My kindle copy had annoying grammatical errors, typos, weird hyphenation, lack of capital letters for author names, poor indexing, ... The Bios of contributors / authors were interesting, and provide reassuring credentials (scientists and academics with good experience). I confess I read that chapter first before assessing the case studies. The index, however, was basic and incomplete, not including the authors or all the locations. There is an impressive list of references or publications, but I feel these would have been more useful and appropriate at the end of each chapter/case study.
I do think this is a valuable reference book, and applaud the kindle format for additional accessibility, with potentially a wider audience. Anything that can get facts into people for educated and informed opinions as this is critical in determining our environmental future. This is a timely book in our current political climate but also before degraded ecosystems are the only habitats we can have. I applaud Island Press for partnering with EcoAdapt who launched CAKE - Climate Adaptation Knowledge Exchange website in 2010, an online community with database of case studies, literature and professionals. http://www.cakex.org
February is I love to Read Month A Good Book and Chocolate, flowers optional
Following the library's (and Facebook) alphabet lists of either books or authors, here is a list of authors that write romance fiction. I personally never knew that Jane Austen or Garrison Keillor were considered romance writers (searching Kindle selections). These are some of the authors I have enjoyed reading, especially classics and Regency or historical novels.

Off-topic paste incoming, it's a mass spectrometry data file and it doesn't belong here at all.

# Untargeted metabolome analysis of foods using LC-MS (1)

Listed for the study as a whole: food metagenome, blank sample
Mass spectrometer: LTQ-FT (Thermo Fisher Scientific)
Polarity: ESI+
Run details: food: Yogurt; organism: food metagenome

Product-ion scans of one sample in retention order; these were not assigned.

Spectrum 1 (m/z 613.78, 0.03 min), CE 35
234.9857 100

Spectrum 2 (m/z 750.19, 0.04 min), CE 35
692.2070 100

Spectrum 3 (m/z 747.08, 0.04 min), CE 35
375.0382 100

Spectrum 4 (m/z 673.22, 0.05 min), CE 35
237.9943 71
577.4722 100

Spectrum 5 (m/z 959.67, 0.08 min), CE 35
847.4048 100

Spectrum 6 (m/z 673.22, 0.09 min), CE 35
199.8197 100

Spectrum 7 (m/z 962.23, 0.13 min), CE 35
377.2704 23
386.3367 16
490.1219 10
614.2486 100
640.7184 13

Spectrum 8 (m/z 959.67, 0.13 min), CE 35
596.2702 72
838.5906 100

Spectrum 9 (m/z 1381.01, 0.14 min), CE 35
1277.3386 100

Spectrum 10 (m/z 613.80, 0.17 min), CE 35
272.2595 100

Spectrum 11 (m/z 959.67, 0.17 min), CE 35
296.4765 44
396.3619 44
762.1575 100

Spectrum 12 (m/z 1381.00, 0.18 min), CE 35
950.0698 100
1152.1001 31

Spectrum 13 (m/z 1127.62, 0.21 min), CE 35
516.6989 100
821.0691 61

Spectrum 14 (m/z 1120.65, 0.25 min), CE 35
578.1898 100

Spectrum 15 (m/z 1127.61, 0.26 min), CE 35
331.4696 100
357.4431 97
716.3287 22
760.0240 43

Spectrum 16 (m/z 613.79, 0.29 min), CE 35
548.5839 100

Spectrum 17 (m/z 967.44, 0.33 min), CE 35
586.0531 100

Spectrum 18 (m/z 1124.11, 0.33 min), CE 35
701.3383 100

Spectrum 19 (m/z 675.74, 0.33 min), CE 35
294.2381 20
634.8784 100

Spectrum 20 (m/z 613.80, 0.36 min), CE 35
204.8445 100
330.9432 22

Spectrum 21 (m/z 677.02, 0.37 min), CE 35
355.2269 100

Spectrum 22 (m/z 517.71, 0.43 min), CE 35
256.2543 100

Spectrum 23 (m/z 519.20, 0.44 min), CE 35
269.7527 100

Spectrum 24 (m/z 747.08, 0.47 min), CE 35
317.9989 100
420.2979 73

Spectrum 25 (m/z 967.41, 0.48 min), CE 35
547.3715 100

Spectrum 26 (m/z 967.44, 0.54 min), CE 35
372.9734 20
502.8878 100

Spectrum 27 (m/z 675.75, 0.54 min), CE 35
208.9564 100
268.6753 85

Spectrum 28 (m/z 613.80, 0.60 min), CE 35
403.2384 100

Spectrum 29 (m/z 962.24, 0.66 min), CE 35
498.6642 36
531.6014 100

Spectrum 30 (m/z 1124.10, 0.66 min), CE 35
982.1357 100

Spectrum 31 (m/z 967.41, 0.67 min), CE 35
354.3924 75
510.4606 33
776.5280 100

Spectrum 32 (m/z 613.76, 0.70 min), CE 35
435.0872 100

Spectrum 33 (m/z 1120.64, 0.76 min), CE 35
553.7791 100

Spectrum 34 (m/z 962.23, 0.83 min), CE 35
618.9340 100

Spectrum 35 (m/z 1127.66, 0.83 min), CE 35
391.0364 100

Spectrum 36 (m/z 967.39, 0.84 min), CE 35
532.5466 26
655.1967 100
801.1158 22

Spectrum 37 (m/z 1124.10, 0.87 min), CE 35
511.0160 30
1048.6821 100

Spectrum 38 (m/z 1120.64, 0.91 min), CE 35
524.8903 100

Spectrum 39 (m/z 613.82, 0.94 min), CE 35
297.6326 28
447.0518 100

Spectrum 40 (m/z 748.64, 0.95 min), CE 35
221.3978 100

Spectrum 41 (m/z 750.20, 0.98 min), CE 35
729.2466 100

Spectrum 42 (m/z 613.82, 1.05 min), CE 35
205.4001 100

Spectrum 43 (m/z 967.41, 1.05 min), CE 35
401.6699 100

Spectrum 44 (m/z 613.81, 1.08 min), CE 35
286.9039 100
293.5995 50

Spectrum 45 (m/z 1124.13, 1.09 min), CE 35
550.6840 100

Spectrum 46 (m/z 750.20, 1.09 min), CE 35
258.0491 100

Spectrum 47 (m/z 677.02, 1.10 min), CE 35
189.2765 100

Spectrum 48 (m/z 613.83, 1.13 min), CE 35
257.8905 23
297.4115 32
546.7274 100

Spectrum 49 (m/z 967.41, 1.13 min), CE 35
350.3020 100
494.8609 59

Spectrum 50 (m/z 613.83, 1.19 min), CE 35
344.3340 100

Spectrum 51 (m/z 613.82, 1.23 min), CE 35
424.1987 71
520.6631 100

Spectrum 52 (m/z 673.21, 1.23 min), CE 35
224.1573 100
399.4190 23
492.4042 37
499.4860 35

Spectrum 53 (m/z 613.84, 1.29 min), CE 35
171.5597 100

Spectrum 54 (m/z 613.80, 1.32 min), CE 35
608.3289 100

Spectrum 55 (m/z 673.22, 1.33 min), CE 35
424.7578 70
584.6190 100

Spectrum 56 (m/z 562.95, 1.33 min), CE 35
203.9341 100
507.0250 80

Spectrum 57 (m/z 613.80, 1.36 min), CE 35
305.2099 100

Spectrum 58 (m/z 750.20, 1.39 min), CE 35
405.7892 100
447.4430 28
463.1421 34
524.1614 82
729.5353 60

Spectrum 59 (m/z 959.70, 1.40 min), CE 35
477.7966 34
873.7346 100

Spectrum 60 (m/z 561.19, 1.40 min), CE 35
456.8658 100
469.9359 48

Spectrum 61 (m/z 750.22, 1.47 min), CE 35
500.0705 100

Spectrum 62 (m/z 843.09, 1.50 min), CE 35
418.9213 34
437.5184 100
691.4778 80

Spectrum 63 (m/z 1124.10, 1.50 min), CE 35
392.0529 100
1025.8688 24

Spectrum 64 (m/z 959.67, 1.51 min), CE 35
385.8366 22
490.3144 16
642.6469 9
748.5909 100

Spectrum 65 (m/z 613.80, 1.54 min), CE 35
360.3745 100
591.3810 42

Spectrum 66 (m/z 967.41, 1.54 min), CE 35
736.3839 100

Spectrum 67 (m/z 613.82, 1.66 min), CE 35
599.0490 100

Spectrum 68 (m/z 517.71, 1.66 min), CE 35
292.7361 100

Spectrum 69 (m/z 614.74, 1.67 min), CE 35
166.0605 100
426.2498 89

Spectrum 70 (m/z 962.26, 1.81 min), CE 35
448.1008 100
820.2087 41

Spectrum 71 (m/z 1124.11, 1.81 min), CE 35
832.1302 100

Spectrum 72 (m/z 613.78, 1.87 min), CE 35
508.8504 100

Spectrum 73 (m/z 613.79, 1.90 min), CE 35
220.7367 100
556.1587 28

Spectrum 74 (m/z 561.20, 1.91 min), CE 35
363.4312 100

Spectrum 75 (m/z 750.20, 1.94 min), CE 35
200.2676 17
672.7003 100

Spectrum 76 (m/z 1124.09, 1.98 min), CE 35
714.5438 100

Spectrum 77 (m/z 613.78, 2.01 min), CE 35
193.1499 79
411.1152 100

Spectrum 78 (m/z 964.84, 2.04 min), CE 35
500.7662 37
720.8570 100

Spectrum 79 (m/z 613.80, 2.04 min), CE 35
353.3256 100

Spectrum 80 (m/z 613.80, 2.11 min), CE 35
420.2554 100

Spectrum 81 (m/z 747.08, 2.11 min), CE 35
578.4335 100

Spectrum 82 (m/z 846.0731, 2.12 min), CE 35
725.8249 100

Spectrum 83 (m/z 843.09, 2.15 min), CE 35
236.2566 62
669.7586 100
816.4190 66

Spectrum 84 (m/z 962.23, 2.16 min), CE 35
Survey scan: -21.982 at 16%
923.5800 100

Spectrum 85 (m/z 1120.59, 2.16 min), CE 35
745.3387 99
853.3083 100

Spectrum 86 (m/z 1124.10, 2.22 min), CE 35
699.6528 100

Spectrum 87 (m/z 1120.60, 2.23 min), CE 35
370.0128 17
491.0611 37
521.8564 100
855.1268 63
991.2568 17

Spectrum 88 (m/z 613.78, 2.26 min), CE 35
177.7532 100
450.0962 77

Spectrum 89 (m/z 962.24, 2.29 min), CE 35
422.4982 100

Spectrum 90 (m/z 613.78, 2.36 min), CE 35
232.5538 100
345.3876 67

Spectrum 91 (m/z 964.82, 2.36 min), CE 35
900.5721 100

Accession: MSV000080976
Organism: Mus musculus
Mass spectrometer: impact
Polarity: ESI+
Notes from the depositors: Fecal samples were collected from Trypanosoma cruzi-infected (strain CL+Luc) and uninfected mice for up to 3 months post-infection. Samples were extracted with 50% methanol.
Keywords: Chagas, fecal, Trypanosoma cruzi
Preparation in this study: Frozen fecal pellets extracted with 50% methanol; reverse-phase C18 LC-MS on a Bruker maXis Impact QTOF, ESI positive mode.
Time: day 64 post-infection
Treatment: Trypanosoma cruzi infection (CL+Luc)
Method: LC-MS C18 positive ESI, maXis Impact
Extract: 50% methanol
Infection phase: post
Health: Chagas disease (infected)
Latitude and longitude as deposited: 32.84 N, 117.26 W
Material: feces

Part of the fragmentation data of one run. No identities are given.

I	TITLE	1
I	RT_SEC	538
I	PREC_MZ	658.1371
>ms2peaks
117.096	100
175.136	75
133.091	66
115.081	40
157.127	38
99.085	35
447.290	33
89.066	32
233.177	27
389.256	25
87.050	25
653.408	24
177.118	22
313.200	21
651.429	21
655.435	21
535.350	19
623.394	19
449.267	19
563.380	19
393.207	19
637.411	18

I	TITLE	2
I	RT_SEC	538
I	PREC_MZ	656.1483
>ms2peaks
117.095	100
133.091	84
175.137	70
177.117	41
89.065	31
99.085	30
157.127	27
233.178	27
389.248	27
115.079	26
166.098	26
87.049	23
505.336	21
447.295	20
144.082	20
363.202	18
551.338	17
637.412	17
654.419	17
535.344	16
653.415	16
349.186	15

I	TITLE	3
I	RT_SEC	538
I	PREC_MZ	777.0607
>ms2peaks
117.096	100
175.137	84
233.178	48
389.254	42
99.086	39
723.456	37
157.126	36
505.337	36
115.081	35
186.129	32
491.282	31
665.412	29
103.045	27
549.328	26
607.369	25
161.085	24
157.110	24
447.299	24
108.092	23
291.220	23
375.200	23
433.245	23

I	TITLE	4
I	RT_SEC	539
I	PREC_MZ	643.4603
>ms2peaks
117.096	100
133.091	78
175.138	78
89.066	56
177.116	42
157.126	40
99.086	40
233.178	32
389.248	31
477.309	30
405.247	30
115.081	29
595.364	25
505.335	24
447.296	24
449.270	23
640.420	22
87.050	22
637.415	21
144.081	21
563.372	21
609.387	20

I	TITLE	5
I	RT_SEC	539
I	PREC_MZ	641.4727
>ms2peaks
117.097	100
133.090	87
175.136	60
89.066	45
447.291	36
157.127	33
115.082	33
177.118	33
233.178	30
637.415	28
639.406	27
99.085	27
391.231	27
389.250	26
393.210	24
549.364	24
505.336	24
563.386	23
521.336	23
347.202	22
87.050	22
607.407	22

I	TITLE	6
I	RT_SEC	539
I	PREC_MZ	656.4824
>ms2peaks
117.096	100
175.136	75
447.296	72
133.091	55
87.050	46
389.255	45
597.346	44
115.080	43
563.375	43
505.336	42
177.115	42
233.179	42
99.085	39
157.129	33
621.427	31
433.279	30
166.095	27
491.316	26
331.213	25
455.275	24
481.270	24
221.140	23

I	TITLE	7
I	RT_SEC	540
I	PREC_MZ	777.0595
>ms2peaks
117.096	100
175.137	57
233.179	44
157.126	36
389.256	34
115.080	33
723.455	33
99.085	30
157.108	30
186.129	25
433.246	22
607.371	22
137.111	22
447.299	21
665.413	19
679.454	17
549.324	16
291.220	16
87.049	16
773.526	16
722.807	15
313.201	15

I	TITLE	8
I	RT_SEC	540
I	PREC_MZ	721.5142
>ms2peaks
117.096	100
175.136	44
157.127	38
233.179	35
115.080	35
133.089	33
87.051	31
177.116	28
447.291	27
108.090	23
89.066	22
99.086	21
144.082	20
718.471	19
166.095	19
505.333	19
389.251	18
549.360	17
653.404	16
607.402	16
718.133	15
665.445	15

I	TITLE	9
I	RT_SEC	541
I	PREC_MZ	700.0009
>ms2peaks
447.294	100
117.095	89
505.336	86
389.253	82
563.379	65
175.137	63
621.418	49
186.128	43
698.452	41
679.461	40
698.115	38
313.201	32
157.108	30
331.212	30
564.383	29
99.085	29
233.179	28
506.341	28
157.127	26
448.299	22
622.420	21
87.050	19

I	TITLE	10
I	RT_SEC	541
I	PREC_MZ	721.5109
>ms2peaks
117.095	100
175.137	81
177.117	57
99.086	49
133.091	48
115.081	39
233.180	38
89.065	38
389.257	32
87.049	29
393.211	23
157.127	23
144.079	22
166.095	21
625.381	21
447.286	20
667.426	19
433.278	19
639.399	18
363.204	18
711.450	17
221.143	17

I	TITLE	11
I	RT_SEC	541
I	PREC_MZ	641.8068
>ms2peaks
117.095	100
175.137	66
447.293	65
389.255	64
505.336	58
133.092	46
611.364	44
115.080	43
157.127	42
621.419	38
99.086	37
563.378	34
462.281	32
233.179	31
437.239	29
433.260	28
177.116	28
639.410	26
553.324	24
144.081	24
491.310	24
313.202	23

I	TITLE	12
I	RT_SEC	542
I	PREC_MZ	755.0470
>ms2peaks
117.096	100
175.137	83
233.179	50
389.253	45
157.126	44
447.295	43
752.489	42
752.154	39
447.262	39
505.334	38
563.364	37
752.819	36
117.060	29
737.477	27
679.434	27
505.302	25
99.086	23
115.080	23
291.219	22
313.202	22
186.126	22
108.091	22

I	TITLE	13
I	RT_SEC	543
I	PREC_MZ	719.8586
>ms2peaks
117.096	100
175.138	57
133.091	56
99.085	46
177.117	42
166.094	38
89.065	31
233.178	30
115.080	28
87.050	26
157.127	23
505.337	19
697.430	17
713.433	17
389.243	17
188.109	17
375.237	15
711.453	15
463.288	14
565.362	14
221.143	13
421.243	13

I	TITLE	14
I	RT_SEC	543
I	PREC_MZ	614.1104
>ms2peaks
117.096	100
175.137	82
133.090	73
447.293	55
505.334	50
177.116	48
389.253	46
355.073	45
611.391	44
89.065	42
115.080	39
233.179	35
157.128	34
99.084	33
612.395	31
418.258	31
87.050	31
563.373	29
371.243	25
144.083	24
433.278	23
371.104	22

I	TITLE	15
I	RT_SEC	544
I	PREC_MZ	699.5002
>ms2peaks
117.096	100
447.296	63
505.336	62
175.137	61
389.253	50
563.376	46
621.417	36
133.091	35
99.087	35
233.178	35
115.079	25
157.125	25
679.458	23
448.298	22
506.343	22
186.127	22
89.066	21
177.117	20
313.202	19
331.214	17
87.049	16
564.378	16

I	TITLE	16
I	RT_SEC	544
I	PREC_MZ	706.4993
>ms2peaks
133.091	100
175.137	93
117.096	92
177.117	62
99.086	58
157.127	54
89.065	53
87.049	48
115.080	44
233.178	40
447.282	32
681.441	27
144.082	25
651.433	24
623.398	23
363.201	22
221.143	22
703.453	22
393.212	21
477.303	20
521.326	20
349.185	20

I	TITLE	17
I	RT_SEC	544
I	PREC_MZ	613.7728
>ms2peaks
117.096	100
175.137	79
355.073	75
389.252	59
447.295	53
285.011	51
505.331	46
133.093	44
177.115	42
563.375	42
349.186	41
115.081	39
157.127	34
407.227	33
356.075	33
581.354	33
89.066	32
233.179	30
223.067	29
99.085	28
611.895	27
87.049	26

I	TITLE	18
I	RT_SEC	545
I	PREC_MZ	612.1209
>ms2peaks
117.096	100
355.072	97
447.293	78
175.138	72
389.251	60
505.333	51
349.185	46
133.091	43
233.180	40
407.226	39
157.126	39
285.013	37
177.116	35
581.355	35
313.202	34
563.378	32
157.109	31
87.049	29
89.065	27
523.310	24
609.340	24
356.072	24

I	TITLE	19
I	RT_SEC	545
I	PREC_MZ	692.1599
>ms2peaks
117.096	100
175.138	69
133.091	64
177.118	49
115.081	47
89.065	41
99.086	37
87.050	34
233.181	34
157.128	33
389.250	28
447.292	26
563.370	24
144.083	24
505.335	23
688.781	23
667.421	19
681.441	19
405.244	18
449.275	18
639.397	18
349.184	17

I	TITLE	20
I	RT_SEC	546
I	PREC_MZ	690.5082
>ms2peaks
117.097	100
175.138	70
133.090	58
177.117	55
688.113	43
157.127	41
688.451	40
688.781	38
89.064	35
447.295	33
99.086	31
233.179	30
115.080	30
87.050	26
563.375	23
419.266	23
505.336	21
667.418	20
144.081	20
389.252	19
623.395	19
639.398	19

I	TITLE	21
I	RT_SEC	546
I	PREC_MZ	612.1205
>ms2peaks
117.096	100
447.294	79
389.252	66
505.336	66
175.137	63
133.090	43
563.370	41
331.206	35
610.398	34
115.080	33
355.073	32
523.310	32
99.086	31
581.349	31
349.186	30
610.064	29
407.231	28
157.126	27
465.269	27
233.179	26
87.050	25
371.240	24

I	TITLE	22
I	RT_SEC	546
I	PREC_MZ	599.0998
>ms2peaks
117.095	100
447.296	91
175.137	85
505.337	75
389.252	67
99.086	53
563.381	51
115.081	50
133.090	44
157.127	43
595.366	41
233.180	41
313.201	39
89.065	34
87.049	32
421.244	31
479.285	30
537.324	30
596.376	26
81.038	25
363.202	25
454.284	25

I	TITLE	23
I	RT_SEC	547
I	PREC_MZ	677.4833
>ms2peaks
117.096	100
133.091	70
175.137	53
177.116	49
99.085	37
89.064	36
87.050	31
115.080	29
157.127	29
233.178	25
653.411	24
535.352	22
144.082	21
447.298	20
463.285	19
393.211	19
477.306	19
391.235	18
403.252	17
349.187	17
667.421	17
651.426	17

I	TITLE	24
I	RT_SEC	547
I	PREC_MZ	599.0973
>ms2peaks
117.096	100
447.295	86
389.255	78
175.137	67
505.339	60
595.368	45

To quote Robertson Davies, 'It is dangerous to condemn stories as junk which satisfy the deep hunger of millions of people. These books are not literary art, but a great deal of what is acclaimed as literary art in our time offers no comfort or fulfillment to anybody.’ from For Your Eyes Alone; the Letters of Robertson Davies, ed. Judith Skelton Grant, Viking Press
A. Jane Austen, Jennifer Ashley, *Laurie Anderson
B. Mary Balogh, *Angela Benson
C. Gail Carriger, *Jennifer Crusie, Mary Chase Comstock
D. Christina Dodd
E. Suzanne Enoch
F. Jane Feather
G. *Diana Gabaldon, *Roberta Gellis
H. *Madeline Hunter, *Deborah Harkness
I. Iris Johansson
J. *Eliosa James
K. Lisa Kleypas, Susanna Kearsley, Lynn Kurland
L. Stephanie Laurens